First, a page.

"One reason that action to limit growing income inequality in the United States is difficult is that the growth in inequality is not a simple picture. Old-line leftists, if there are any left, would like to make it a single story--the rich becoming richer by exploiting the poor. But that's just not a reasonable picture of America in the 1980s. For one thing, most of our very poor don't work, which makes it hard to exploit them. For another, the poor had so little to start with that the dollar value of the gains of the rich dwarfs that of the losses of the poor. (In constant dollars, the increase in per family income among the top tenth of the population in the 1980s was about a dozen times as large as the decline among the bottom tenth.)"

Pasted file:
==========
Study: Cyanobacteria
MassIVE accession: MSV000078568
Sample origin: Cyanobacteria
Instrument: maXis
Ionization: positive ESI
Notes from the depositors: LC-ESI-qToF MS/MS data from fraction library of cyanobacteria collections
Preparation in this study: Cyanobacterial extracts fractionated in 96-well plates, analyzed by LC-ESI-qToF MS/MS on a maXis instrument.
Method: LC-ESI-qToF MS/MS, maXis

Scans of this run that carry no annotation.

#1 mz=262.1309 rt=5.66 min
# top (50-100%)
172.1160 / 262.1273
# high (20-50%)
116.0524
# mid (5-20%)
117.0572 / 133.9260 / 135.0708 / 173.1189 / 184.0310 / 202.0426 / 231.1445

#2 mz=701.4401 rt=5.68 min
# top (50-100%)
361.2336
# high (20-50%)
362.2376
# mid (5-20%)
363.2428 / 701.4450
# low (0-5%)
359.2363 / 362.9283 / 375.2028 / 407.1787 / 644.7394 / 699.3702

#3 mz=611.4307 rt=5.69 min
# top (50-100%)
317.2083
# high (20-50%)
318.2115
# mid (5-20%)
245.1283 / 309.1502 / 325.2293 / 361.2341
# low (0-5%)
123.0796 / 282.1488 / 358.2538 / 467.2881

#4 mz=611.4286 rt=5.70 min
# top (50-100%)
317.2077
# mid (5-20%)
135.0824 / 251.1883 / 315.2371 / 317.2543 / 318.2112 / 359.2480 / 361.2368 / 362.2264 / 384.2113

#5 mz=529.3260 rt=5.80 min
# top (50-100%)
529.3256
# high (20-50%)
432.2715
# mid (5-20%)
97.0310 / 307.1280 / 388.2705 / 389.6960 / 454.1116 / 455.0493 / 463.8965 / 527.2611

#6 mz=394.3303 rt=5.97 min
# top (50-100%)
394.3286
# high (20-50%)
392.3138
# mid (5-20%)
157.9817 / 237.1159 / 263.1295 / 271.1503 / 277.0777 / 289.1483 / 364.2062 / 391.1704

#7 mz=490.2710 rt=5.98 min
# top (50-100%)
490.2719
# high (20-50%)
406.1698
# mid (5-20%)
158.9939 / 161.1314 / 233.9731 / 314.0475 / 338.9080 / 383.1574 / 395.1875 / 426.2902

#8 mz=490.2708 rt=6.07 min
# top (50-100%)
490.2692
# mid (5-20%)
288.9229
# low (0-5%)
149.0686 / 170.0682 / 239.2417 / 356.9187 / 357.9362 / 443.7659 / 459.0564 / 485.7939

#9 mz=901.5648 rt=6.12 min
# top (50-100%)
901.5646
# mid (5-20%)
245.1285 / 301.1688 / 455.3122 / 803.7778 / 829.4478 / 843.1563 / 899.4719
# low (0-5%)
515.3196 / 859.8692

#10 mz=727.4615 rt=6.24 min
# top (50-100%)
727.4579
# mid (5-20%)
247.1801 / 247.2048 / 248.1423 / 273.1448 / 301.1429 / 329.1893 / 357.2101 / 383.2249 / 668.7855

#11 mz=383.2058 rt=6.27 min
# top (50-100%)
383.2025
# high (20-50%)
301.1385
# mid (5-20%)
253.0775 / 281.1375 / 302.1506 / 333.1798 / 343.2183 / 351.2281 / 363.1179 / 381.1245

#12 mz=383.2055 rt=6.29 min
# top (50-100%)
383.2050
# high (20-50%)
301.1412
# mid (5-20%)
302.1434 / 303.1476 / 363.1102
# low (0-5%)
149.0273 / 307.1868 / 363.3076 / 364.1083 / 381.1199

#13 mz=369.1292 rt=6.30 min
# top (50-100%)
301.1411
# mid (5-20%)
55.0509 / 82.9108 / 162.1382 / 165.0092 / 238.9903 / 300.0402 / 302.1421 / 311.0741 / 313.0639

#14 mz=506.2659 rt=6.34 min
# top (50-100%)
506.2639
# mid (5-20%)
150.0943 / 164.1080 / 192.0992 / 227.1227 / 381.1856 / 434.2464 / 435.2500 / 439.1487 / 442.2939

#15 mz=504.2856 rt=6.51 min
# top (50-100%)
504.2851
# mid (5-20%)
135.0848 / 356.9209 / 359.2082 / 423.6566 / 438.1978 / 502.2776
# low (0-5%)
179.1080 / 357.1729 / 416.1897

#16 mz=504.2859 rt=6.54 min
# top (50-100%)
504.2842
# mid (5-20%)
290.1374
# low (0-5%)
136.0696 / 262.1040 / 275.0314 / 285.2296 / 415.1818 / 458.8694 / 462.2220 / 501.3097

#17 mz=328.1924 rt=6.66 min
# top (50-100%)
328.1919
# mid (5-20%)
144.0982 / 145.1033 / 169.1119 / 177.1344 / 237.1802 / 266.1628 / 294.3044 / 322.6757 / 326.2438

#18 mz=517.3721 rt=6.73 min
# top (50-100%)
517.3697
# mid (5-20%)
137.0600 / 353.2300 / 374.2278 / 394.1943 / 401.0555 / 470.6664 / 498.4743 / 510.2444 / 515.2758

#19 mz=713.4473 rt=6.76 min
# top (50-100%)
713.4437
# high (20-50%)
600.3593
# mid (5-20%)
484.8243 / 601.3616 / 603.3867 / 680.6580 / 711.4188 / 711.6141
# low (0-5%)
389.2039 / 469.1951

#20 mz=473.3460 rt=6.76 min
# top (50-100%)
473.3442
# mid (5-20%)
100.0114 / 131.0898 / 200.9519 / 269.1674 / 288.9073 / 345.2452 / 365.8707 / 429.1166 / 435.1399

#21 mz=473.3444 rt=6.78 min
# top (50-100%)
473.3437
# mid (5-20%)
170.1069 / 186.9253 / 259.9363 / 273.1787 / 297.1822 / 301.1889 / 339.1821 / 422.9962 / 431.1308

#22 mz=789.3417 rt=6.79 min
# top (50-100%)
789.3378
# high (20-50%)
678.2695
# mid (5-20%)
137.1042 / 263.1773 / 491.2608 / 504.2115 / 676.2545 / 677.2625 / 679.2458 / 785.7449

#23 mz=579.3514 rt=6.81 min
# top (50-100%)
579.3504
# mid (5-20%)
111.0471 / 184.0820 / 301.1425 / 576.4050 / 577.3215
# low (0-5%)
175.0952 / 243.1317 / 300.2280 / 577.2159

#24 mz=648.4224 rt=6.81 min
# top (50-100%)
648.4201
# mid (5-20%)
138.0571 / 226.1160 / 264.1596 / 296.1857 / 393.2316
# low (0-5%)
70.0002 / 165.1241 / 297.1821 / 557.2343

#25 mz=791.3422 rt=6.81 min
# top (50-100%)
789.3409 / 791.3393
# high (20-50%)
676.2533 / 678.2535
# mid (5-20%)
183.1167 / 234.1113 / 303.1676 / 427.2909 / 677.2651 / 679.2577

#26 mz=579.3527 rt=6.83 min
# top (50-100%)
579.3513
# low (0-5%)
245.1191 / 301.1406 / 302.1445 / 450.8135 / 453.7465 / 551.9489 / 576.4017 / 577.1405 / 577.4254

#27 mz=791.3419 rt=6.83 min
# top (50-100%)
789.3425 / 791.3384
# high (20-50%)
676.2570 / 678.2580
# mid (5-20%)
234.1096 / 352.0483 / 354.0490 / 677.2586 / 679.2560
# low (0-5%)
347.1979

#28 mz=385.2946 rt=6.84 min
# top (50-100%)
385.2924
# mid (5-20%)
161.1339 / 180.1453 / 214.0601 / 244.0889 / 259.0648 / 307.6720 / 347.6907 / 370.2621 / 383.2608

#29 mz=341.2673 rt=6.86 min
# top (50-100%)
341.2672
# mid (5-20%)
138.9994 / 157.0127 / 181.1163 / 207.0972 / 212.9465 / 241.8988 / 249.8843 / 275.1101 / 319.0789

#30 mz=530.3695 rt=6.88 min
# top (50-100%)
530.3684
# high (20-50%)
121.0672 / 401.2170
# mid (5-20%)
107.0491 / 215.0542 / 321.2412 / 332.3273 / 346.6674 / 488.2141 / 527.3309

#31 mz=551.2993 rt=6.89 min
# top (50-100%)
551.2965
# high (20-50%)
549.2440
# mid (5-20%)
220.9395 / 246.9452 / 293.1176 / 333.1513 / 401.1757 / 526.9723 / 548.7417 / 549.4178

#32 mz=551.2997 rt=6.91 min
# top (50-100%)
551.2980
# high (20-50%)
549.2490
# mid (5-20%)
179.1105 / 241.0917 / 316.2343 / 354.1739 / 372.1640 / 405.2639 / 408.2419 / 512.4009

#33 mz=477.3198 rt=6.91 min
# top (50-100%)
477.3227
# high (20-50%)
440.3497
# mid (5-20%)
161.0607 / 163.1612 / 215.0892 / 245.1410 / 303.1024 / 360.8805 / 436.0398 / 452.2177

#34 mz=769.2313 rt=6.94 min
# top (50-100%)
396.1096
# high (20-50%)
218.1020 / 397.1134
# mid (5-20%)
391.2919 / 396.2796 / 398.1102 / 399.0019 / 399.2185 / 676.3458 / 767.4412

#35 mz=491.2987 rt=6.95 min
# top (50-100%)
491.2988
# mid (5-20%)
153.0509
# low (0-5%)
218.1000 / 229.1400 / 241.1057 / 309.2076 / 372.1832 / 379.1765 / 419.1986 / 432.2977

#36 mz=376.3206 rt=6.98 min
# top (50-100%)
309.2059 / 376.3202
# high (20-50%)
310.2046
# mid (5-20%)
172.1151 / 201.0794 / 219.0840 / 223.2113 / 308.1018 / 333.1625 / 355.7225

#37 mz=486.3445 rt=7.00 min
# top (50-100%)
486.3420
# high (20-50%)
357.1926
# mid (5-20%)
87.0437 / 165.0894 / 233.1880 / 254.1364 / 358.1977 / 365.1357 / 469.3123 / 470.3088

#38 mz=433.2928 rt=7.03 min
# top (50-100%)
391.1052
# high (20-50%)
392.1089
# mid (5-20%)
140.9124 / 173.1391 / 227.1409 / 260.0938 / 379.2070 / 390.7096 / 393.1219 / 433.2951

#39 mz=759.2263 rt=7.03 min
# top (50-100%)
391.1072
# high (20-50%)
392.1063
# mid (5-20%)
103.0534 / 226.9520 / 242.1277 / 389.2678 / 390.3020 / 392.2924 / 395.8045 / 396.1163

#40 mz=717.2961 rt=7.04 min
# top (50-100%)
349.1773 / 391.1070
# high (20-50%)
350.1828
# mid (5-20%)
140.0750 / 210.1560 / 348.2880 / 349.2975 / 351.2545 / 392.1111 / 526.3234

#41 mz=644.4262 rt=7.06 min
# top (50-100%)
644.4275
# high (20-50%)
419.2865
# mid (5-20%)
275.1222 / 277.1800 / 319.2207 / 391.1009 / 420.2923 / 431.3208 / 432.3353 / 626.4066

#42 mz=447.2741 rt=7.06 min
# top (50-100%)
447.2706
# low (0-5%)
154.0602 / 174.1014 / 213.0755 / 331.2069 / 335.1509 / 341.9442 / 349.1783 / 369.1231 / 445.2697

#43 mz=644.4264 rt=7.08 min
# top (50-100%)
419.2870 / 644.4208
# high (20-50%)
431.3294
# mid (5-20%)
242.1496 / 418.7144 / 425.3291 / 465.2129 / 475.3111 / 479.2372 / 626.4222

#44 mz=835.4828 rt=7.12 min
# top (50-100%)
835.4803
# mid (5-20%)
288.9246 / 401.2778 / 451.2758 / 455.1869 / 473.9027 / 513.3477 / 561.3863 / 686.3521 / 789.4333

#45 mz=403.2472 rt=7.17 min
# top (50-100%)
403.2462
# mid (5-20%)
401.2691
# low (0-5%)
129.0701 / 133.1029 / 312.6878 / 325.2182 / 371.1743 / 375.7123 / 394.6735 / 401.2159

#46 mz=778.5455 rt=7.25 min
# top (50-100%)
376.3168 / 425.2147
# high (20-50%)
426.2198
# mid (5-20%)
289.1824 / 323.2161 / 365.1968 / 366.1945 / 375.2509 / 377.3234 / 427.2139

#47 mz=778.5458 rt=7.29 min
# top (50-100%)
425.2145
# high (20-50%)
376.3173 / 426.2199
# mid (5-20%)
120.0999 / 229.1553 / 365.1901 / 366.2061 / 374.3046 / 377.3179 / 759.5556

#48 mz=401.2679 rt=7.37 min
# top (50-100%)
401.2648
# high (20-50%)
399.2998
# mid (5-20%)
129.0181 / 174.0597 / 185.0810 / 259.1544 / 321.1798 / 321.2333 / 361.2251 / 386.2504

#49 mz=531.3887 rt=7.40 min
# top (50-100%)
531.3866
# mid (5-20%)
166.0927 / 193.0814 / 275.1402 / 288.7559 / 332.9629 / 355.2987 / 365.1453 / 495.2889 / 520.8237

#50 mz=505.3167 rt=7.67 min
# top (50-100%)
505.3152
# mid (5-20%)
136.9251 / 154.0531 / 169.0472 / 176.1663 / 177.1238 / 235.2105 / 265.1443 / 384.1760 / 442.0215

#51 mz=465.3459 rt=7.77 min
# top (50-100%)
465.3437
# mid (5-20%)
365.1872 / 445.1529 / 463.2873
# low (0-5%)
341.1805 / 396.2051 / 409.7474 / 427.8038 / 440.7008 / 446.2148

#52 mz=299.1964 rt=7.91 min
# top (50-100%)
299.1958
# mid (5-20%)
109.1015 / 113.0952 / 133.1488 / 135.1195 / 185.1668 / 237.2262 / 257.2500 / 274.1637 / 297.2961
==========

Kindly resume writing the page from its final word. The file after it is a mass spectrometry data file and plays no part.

The above is a quote from a book published in 1990. The author is a well-known economist. Question: What is that economist's name? Hint: he won the Nobel Prize in economics in 2008 and writes a regular column and blog for the New York Times.
That's right. Those words were written by none other than Paul Krugman.
I quote this paragraph, not to embarrass him, pleasurable as that is, but to make a more serious point. It is this: the income inequality in the United States today cannot be explained by rich people exploiting poor people.
What matters is not whether inequality increases but whether people of all income levels are doing better.